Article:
During rail operations, unforeseen events may cause timetable perturbations, which ask for the capability of traffic management systems to reschedule trains and to restore the timetable feasibility. Based on an accurate monitoring of train positions and speeds, potential conflicting routes can be predicted in advance and resolved in real time. The adjusted targets (locationtime-speed) would be then communicated to the relevant trains by which drivers should be able to anticipate the changed traffic circumstances and adjust the train's speed accordingly. We adopt a detailed alternative graph model for the train dispatching problem. Conflicts between different trains are effectively detected and solved. Adopting the blocking time model, we ascertain whether a safe distance headway between trains is respected, and we also consider speed coordination issues among consecutive trains. An iterative rescheduling procedure provides an acceptable speed profile for each train over the intended time horizon. After a finite number of iterations, the final solution is a conflict-free schedule that respects the signaling and safety constraints. A computational study based on a hourly cyclical timetable of the Schiphol railway network has been carried out. Our automated dispatching system provides better solutions in terms of delay minimization when compared to dispatching rules that can be adopted by a human traffic controller.

D'Ariano, A., Pranzo, M., & Hansen, I.A. (2007). Conflict resolution and train speed co-ordination for solving real-time timetable perturbations. IEEE TRANSACTIONS ON INTELLIGENT TRANSPORTATION SYSTEMS, 8(2), 202-222 [10.1109/TITS.2006.888605].

Conflict resolution and train speed co-ordination for solving real-time timetable perturbations

PRANZO, MARCO;
2007

Abstract

During rail operations, unforeseen events may cause timetable perturbations, which ask for the capability of traffic management systems to reschedule trains and to restore the timetable feasibility. Based on an accurate monitoring of train positions and speeds, potential conflicting routes can be predicted in advance and resolved in real time. The adjusted targets (locationtime-speed) would be then communicated to the relevant trains by which drivers should be able to anticipate the changed traffic circumstances and adjust the train's speed accordingly. We adopt a detailed alternative graph model for the train dispatching problem. Conflicts between different trains are effectively detected and solved. Adopting the blocking time model, we ascertain whether a safe distance headway between trains is respected, and we also consider speed coordination issues among consecutive trains. An iterative rescheduling procedure provides an acceptable speed profile for each train over the intended time horizon. After a finite number of iterations, the final solution is a conflict-free schedule that respects the signaling and safety constraints. A computational study based on a hourly cyclical timetable of the Schiphol railway network has been carried out. Our automated dispatching system provides better solutions in terms of delay minimization when compared to dispatching rules that can be adopted by a human traffic controller.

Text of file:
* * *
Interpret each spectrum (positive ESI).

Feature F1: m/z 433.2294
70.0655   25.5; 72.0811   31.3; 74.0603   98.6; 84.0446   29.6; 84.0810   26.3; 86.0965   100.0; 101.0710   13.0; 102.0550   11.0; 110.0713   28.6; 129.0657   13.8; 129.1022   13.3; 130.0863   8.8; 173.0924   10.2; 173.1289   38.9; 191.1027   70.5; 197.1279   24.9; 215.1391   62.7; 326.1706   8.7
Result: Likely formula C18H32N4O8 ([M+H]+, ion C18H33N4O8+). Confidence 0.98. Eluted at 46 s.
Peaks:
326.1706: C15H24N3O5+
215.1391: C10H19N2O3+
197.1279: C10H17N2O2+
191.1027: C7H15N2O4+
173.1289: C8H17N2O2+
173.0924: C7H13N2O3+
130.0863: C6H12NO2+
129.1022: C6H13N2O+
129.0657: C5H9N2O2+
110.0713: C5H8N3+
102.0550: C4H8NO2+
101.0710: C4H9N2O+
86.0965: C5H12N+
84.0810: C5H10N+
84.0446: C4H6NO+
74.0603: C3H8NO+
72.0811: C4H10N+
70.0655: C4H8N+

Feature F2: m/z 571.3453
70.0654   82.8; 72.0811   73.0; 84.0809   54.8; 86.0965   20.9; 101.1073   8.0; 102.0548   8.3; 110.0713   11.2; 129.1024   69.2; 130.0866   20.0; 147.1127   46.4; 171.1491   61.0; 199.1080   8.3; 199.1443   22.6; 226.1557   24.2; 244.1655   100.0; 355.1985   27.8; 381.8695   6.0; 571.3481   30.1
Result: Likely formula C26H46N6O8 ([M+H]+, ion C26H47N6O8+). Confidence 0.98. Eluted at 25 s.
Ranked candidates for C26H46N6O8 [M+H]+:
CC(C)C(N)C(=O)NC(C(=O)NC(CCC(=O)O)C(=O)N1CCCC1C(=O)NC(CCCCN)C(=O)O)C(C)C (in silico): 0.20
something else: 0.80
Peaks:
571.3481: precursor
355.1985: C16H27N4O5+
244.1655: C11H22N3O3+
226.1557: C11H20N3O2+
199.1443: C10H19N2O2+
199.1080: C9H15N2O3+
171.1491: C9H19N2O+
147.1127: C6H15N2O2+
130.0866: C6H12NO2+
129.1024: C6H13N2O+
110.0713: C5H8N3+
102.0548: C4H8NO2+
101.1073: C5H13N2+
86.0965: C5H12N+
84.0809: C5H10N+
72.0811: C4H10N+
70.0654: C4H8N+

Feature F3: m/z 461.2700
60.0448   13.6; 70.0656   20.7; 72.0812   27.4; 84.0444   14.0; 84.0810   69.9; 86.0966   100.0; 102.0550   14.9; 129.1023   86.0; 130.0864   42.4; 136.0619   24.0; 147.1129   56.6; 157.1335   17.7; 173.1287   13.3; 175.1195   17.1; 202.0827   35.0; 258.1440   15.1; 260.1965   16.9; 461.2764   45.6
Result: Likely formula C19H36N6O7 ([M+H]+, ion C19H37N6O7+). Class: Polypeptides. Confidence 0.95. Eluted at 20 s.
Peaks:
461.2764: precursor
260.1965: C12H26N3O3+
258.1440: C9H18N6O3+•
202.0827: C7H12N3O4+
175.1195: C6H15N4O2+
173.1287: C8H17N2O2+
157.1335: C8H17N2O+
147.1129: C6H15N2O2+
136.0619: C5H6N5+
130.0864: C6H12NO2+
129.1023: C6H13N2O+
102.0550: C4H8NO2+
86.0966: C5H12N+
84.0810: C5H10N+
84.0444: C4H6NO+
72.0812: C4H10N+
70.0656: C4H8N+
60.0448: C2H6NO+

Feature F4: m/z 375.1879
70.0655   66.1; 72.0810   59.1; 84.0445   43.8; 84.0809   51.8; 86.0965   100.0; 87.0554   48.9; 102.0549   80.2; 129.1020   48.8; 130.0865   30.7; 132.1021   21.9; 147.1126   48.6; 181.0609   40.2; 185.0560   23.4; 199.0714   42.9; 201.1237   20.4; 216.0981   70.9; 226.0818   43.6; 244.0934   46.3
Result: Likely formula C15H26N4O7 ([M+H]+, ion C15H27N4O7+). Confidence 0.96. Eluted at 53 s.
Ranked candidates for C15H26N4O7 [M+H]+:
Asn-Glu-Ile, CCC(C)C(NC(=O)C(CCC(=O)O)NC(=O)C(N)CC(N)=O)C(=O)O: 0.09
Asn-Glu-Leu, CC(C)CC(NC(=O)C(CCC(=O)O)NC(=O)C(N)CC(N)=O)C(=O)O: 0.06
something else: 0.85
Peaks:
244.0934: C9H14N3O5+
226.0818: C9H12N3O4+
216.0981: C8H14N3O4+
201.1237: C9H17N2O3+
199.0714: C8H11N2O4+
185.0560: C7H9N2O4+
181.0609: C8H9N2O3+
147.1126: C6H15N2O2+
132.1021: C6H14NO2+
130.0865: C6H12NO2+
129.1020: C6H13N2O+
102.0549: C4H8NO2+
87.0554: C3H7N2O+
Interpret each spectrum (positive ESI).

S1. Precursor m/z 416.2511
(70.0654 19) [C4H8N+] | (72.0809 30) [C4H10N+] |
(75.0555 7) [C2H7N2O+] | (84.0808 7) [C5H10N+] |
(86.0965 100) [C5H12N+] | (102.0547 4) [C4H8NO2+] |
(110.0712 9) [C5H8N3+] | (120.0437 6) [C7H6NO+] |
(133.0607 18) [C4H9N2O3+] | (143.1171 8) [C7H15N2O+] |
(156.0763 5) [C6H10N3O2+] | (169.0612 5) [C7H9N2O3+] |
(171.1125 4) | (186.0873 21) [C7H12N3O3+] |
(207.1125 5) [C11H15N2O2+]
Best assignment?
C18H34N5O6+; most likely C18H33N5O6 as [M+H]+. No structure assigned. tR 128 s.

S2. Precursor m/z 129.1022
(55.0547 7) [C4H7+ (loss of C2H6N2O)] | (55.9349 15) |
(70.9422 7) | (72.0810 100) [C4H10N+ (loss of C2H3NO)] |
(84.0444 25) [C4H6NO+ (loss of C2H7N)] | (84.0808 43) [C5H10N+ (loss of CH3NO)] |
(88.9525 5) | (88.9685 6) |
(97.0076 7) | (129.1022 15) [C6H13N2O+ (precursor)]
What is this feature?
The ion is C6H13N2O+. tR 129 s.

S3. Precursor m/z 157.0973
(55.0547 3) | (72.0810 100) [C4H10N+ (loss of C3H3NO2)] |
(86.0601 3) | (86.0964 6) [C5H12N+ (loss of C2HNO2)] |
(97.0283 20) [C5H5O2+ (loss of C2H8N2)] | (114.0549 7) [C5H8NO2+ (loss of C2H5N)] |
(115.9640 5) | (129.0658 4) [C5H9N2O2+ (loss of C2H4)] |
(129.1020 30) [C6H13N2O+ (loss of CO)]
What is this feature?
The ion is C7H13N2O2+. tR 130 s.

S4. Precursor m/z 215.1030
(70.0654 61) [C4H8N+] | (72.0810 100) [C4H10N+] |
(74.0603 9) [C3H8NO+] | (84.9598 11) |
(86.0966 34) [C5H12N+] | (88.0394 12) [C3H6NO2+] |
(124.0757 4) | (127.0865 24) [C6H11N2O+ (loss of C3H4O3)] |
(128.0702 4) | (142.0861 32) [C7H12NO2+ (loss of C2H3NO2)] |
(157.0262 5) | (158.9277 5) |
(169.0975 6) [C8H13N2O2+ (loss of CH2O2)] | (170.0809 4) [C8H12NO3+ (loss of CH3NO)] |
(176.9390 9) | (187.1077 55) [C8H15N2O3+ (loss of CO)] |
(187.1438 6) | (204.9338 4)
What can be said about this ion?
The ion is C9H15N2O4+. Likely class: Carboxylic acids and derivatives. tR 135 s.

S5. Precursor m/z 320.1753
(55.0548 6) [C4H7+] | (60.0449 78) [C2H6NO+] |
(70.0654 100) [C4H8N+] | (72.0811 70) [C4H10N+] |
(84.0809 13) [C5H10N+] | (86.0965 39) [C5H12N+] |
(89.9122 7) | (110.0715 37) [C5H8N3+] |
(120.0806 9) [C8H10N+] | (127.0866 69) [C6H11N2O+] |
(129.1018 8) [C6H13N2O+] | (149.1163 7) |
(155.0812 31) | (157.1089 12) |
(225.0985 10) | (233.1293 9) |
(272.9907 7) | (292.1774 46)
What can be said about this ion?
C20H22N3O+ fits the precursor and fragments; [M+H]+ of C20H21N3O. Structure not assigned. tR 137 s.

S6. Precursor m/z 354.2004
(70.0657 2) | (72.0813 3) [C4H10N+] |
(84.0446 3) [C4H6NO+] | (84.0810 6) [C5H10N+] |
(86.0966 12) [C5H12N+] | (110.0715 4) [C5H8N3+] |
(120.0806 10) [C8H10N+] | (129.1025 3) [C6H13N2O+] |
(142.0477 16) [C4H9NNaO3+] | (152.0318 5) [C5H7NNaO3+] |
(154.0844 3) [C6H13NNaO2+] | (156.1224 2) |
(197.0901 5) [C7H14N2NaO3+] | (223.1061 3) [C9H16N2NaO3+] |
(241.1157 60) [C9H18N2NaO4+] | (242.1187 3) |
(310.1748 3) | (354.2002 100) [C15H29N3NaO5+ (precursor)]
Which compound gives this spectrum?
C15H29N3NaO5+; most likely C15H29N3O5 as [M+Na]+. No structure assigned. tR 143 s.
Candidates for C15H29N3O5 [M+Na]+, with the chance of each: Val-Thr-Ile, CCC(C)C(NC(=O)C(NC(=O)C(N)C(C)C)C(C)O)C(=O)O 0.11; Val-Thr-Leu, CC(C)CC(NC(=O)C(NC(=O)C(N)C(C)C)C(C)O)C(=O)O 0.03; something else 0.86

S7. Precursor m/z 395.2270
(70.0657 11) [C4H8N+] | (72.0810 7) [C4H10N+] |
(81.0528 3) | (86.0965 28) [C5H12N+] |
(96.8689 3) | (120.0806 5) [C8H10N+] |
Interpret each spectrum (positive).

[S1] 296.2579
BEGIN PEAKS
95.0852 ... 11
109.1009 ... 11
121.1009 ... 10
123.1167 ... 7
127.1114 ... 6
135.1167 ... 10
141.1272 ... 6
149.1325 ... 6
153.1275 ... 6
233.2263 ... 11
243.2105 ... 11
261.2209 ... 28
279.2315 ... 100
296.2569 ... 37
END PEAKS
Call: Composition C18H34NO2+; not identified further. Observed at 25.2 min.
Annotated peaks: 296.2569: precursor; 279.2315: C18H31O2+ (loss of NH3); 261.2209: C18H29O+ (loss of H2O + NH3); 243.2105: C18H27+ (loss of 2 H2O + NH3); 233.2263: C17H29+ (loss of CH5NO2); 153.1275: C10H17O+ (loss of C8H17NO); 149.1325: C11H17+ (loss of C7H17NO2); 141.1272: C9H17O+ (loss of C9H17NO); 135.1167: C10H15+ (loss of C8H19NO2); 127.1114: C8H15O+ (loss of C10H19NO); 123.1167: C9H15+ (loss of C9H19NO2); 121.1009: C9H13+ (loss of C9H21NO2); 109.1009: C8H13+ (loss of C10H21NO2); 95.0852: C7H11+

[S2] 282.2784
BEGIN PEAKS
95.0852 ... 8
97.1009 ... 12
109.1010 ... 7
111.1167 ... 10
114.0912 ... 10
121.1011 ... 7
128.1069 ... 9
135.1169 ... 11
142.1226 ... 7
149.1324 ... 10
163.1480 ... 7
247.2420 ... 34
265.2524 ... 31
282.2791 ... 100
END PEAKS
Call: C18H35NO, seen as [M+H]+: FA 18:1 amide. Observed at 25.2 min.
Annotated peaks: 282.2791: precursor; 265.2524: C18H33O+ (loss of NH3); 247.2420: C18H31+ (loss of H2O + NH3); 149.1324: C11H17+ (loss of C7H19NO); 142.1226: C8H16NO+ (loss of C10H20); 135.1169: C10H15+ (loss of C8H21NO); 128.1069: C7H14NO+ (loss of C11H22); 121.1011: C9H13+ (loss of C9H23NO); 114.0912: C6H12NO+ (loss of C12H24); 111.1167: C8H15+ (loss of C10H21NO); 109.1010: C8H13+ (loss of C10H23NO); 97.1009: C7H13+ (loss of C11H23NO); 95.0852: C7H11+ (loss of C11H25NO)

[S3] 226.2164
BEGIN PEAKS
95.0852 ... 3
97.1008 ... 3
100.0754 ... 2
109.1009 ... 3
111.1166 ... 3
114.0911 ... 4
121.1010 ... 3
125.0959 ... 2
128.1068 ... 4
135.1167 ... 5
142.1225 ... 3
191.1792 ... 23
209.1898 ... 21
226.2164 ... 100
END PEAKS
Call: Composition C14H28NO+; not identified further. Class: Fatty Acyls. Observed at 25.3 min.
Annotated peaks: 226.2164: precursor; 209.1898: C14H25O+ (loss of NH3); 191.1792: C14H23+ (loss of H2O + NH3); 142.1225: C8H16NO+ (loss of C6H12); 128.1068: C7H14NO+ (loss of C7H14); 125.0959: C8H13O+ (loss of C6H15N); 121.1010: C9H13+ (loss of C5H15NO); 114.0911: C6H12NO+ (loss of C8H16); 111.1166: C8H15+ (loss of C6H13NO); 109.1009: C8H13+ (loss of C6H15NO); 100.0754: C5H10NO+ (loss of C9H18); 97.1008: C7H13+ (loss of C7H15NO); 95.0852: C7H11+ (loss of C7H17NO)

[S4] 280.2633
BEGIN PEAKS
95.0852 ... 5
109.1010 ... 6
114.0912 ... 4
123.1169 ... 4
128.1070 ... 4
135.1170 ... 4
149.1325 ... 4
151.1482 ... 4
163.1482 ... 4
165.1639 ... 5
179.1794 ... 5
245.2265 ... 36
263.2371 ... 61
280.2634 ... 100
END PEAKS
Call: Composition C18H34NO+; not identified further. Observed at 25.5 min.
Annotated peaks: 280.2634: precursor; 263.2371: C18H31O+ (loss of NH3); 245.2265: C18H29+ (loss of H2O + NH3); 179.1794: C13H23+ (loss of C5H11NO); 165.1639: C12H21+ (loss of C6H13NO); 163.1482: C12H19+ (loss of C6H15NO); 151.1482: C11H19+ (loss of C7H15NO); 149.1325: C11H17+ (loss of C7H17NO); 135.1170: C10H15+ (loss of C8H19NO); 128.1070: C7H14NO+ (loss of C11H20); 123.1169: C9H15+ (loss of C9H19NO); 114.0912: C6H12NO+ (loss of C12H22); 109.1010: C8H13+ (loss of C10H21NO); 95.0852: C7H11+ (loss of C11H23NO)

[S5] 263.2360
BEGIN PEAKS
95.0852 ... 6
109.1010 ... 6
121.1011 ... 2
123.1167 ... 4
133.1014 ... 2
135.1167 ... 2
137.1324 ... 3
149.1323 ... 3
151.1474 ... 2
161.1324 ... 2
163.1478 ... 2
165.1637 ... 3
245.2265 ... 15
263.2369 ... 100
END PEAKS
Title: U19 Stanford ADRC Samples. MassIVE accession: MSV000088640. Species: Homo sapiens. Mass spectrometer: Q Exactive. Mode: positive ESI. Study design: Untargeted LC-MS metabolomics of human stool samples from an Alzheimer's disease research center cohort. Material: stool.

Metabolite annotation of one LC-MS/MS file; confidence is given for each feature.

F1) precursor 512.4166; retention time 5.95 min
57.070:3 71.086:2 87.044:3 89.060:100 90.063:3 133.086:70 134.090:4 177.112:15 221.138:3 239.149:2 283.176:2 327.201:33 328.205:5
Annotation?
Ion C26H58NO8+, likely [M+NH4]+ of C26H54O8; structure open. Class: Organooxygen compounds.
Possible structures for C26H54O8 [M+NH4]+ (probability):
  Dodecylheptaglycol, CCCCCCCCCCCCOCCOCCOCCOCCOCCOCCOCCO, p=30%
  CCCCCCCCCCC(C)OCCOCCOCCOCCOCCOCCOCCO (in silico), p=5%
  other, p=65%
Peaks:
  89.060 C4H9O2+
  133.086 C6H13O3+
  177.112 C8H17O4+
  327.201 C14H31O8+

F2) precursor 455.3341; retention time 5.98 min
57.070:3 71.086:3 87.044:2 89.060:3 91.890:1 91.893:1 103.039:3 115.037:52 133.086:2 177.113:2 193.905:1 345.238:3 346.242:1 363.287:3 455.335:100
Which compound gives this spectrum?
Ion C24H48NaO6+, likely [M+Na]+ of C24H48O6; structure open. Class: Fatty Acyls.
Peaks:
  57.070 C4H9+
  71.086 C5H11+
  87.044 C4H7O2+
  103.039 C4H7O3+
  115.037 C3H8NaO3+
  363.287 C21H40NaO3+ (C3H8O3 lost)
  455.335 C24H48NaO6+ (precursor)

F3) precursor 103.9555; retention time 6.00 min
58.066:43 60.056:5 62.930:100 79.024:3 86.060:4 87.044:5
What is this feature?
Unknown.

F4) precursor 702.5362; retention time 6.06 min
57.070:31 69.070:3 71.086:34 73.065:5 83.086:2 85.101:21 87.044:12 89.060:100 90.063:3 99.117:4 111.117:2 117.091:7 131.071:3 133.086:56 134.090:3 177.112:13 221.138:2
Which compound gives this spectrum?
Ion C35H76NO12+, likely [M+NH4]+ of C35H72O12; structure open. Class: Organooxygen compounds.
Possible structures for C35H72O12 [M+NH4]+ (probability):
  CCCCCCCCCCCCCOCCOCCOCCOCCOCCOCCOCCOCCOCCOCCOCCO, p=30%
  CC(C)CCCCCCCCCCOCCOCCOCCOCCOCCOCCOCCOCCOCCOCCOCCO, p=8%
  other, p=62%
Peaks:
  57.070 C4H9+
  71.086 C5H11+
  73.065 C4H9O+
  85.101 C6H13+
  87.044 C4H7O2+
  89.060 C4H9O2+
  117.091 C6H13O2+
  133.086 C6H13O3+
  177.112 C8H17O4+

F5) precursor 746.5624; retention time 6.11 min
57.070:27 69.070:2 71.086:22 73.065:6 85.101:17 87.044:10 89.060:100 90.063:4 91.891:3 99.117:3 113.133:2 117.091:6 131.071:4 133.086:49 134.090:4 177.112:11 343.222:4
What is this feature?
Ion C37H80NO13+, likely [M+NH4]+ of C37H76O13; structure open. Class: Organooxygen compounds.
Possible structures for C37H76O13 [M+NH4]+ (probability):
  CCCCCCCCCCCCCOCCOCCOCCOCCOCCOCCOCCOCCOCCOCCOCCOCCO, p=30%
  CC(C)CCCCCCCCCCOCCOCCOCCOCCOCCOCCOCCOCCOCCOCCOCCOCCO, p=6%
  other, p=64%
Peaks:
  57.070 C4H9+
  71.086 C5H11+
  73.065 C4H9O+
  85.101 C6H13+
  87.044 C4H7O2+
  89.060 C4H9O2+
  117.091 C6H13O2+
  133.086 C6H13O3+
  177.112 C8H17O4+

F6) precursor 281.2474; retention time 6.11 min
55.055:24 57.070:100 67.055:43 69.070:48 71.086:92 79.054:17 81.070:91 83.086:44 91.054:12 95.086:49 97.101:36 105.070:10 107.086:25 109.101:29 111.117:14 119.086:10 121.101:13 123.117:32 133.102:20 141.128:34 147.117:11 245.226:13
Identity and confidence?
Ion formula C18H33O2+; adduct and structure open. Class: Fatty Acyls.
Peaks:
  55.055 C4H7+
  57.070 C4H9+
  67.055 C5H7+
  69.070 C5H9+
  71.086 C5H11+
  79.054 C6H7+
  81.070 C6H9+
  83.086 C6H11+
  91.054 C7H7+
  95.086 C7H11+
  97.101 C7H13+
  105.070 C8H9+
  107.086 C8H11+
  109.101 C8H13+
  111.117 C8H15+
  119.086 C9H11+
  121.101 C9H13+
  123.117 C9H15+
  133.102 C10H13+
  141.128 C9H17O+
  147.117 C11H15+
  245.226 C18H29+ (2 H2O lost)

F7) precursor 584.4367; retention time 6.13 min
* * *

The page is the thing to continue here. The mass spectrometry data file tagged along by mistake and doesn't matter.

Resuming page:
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Utilizza questo identificativo per citare o creare un link a questo documento: http://hdl.handle.net/11365/22058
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